17 July 2017 - The Best Paths project overcomes European borders and recently ‘landed’ in Africa, where partners from Cardiff University showcased its results at the Nigeria Energy Forum 2017 from 4 to 6 July 2017 in Lagos, Nigeria. The event focussed on the use of sustainable energy technologies to power economic development and bridge the wide gap between energy demand and supply. The Forum had representation of the Acting President of the Federal Republic of Nigeria – His Excellency, Prof. Yemi Osinbajo, and the Minister of Power – Mr. Babatunde Fashola, both represented by the Permanent Secretary of the Federal Ministry of Power – Mr. Louis Edozien.
Grid integration of offshore wind farms
Best Paths partners presented the first of the five large-scale demonstrations of the EU-funded research project to over 150 participants at the Forum’s Innovation Exhibition. One of the key results is the development of an open-access simulation toolbox and a laboratory-scale demonstrator for the integration of offshore wind farms using Multi-Terminal High Voltage Direct Current grids.
The toolbox contributes to a better understanding of the complex interactions and related risks occurring where large offshore wind farms are connected with high voltage direct current links.
Postdoctoral Research Associates at Cardiff University had an active participation in the event. Dr Oluwole Daniel ADEUYI held a keynote speech and chaired the Forum, while Dr Sheng WANG presented a poster on the simulation toolbox and delivered a live interactive demonstration for interested participants to learn potential applications of the toolbox.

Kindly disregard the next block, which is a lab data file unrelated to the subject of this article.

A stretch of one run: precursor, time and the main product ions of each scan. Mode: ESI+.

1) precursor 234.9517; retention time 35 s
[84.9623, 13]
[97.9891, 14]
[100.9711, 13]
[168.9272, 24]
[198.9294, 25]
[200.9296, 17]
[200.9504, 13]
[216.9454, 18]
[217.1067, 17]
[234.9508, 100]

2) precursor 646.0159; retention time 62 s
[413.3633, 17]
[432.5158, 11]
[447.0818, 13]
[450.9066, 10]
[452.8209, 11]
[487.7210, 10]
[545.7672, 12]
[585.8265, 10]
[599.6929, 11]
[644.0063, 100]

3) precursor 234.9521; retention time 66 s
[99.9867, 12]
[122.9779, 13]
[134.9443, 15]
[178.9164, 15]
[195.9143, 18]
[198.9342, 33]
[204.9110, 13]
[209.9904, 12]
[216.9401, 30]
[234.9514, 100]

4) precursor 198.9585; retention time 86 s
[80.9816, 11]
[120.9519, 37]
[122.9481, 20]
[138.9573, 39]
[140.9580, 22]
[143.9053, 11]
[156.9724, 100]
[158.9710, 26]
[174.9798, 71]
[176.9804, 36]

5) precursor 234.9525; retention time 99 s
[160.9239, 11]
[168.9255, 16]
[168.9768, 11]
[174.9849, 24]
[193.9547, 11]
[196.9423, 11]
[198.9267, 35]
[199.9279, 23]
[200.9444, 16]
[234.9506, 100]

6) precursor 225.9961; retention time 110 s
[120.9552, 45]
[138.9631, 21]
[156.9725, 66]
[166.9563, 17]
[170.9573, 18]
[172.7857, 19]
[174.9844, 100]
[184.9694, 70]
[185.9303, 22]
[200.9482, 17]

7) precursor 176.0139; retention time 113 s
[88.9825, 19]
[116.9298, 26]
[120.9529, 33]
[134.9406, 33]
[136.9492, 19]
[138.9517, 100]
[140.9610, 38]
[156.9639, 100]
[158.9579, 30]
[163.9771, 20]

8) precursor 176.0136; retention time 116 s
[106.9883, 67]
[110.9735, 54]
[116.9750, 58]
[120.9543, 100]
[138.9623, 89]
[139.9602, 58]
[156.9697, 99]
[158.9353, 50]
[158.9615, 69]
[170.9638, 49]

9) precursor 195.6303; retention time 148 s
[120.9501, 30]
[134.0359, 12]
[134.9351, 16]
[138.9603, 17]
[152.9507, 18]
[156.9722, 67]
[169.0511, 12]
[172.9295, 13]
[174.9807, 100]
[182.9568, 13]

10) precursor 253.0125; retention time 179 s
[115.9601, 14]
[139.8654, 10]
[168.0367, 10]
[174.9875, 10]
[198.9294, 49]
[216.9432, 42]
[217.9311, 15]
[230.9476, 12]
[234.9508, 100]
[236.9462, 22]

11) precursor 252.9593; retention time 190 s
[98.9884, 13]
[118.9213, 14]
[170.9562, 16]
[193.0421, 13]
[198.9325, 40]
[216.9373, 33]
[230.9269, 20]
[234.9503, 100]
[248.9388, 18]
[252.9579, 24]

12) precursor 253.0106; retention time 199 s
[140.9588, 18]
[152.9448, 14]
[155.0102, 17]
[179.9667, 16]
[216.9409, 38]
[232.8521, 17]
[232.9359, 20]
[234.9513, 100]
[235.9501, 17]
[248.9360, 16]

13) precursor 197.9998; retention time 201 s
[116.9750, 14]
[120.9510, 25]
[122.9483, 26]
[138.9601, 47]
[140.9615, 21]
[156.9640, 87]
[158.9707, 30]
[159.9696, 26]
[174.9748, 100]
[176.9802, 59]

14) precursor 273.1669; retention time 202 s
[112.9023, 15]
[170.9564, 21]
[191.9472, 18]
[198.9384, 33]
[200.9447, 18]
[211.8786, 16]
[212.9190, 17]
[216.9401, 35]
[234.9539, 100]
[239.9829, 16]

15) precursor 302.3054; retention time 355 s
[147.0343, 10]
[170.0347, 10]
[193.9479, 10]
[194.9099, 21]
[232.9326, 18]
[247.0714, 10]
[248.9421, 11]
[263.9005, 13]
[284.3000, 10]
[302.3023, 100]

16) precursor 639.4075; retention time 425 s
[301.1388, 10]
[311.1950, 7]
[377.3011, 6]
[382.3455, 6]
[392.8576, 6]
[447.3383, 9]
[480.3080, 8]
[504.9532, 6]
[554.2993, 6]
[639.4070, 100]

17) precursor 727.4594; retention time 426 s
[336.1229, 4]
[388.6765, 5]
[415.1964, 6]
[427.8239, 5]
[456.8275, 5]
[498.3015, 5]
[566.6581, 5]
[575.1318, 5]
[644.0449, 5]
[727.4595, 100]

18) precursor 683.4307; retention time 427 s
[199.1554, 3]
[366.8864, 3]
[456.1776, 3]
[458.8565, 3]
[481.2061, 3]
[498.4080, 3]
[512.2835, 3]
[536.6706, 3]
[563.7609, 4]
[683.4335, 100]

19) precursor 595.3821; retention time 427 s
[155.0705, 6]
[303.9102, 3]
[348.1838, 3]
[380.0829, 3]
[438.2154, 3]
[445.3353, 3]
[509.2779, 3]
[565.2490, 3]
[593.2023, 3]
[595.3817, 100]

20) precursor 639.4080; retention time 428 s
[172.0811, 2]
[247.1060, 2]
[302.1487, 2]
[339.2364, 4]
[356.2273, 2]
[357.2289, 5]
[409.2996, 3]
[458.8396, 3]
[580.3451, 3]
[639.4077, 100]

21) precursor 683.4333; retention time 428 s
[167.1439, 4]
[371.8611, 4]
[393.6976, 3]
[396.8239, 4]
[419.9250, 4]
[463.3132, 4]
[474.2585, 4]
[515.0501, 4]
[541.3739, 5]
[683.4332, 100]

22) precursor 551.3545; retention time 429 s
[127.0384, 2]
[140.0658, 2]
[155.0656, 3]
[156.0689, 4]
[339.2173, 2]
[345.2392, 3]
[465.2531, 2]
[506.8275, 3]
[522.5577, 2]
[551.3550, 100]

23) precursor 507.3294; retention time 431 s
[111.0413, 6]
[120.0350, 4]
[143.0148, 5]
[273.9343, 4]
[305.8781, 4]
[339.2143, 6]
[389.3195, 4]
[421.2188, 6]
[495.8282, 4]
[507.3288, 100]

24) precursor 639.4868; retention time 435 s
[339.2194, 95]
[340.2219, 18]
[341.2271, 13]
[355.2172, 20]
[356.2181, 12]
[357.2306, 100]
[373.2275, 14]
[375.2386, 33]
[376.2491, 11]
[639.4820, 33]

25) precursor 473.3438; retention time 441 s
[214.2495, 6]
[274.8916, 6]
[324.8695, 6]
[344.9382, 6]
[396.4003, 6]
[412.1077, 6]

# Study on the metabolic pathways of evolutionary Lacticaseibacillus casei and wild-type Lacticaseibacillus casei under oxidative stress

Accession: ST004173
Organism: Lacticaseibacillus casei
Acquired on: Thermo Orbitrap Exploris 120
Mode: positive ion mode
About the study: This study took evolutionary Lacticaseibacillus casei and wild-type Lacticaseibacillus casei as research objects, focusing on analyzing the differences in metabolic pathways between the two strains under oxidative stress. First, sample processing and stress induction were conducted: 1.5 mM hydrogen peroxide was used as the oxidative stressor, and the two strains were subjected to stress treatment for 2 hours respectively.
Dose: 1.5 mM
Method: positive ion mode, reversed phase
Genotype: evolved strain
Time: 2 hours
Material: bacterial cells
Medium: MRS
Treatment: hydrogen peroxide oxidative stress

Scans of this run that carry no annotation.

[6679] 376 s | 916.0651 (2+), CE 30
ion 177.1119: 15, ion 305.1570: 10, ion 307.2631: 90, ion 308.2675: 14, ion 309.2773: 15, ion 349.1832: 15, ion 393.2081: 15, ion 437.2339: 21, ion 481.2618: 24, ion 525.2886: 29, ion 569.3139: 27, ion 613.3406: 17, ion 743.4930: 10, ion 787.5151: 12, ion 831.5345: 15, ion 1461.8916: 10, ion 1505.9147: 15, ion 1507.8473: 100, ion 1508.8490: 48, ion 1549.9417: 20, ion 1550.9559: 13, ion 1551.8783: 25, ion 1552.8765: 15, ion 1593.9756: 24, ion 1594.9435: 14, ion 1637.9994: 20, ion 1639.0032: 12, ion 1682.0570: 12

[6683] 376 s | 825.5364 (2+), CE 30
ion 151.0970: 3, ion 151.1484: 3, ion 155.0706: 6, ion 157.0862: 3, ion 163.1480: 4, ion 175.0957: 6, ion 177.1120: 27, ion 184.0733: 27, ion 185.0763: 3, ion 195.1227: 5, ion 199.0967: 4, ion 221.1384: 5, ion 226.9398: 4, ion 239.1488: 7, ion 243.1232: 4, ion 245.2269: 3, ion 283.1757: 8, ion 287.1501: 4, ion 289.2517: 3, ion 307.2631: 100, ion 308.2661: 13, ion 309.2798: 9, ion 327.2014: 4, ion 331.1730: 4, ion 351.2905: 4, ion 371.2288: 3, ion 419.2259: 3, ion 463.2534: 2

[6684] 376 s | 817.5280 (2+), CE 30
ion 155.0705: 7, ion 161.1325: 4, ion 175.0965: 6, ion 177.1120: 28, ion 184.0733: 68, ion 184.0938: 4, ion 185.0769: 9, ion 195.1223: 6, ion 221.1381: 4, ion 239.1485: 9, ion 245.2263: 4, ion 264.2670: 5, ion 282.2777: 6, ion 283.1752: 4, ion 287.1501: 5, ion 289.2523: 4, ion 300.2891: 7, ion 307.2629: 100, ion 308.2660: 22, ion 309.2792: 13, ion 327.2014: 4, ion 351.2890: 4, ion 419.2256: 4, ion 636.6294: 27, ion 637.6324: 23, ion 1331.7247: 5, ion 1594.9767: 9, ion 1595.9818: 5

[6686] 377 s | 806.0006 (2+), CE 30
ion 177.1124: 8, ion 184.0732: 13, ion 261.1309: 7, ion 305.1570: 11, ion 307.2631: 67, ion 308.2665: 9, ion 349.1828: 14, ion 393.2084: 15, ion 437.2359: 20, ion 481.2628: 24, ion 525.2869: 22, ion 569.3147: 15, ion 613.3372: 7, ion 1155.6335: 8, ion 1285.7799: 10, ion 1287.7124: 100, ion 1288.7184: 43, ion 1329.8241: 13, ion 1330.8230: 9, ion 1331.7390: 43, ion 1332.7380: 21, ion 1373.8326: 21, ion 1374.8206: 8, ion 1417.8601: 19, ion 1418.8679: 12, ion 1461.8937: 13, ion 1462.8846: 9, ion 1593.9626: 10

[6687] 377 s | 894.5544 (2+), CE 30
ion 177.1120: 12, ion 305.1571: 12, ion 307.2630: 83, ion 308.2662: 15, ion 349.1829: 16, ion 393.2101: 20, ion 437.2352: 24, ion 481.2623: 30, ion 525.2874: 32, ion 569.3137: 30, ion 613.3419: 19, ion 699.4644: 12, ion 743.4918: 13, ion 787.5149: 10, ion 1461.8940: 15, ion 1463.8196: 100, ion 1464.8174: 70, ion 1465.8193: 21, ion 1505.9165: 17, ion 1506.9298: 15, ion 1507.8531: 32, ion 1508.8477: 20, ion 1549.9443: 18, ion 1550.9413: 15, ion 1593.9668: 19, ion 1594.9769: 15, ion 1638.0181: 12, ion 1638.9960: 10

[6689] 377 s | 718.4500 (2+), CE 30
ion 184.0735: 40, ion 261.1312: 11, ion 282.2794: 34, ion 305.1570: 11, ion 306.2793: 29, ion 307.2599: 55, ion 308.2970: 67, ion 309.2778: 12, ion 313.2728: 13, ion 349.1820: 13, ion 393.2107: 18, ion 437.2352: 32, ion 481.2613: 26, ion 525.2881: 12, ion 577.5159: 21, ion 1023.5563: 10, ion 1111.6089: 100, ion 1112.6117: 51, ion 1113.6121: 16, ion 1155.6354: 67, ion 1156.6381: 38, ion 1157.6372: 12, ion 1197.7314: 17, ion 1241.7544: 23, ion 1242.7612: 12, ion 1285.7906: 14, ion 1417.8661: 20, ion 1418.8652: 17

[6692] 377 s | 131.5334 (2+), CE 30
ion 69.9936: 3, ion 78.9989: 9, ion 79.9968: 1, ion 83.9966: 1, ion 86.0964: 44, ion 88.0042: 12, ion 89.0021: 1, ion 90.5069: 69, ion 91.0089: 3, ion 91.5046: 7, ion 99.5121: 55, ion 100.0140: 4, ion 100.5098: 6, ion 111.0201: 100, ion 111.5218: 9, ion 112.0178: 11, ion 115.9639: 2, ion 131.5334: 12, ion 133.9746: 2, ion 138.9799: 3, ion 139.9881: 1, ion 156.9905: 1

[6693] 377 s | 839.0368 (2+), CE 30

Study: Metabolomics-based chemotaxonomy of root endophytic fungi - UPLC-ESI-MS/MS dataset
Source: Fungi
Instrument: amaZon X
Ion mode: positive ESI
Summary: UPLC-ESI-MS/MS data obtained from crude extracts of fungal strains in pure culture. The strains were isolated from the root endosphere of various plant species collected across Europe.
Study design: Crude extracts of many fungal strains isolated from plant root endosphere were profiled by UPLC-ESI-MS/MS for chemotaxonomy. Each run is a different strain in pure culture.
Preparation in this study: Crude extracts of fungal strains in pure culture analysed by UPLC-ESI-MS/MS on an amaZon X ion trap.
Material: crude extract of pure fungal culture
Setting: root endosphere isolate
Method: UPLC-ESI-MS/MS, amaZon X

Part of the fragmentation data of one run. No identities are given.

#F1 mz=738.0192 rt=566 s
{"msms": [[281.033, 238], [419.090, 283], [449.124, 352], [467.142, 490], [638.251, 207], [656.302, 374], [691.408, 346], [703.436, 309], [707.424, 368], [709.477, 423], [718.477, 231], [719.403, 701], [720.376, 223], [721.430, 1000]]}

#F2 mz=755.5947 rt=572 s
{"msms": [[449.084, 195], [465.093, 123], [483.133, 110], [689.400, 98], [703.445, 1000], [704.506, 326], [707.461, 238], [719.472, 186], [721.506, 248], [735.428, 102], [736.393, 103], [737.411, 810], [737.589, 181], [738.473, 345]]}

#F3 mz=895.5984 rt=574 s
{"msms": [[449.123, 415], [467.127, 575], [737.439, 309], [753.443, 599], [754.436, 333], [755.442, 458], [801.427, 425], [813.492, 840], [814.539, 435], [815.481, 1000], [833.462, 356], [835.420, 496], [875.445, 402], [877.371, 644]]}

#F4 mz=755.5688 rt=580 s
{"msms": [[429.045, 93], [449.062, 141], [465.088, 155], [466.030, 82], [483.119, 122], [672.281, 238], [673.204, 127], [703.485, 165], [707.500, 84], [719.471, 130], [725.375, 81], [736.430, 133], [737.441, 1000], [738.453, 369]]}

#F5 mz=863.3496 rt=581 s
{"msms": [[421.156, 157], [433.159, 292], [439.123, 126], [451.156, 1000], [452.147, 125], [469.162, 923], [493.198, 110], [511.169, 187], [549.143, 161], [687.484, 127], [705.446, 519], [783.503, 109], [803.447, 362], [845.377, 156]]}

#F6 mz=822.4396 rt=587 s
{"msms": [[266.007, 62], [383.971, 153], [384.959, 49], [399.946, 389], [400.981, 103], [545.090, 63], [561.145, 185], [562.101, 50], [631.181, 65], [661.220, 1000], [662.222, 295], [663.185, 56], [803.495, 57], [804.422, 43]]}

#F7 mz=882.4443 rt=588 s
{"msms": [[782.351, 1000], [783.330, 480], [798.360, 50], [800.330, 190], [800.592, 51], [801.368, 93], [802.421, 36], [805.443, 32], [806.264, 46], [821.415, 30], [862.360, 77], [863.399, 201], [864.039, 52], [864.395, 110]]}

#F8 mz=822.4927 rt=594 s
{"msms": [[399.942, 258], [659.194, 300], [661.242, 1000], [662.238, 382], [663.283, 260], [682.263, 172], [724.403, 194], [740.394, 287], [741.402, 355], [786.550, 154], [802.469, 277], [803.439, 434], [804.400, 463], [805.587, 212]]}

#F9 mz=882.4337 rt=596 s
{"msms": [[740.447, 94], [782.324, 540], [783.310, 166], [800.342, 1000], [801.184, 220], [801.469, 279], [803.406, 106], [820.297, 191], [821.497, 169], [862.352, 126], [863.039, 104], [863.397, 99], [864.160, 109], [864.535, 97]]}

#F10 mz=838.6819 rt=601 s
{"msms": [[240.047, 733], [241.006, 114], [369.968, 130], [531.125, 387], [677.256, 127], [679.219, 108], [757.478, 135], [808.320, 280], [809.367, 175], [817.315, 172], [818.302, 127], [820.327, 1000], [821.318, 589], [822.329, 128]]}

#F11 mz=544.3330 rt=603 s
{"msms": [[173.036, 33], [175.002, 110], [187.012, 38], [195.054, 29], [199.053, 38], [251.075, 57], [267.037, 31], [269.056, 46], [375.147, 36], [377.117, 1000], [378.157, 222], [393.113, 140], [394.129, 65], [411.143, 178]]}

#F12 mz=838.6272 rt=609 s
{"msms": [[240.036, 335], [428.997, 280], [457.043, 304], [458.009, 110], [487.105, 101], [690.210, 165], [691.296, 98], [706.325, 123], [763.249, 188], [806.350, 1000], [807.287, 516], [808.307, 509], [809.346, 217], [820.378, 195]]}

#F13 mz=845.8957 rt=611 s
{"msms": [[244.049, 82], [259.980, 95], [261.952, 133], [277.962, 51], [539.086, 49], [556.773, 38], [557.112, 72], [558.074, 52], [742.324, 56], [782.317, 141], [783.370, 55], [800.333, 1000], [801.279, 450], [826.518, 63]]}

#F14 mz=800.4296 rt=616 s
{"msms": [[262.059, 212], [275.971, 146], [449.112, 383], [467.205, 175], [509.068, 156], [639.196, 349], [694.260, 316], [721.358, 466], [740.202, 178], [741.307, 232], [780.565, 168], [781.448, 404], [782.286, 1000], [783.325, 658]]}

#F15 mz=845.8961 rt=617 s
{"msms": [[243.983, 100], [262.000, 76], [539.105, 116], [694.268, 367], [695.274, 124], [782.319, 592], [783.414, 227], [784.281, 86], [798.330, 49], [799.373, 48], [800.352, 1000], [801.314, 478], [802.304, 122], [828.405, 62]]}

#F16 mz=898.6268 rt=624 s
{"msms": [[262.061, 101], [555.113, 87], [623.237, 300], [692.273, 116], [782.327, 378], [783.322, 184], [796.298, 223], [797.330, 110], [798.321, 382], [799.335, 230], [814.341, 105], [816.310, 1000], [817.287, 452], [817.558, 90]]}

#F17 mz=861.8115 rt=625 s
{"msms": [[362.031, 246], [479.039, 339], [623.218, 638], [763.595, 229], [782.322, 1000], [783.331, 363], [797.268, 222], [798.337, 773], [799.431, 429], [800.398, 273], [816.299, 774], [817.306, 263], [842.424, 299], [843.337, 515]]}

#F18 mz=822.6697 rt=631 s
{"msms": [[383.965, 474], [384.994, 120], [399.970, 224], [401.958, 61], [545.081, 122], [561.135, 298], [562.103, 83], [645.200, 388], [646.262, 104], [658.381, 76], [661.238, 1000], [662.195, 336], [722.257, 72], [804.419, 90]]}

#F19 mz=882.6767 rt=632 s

They also made a series of recommendations to professionals in the public and private sector, including the need to provide collaborative international research and training opportunities on the integration of renewable technologies into power systems and energy networks.
HVAC vs HVDC in Best Paths
In 2016 the installed wind capacity in Europe was 154 GW, of which 12.6 GW is located offshore across 10 different countries. While High Voltage Alternate Current (HVAC) technology is mature and suitable for subsea electricity transmission, High Voltage Direct Current (HVDC) has better control capabilities, lower power losses and occupies less space compared with HVAC.
In addition, HVDC can interconnect power systems operating at different frequencies and phase angles. At transmission distances typically beyond 100 km and at transmission voltages typically above 220 kV, HVAC is not practical due to the capacitance and hence charging current of the subsea cables.
Setting off from this basis, Best Paths intends to: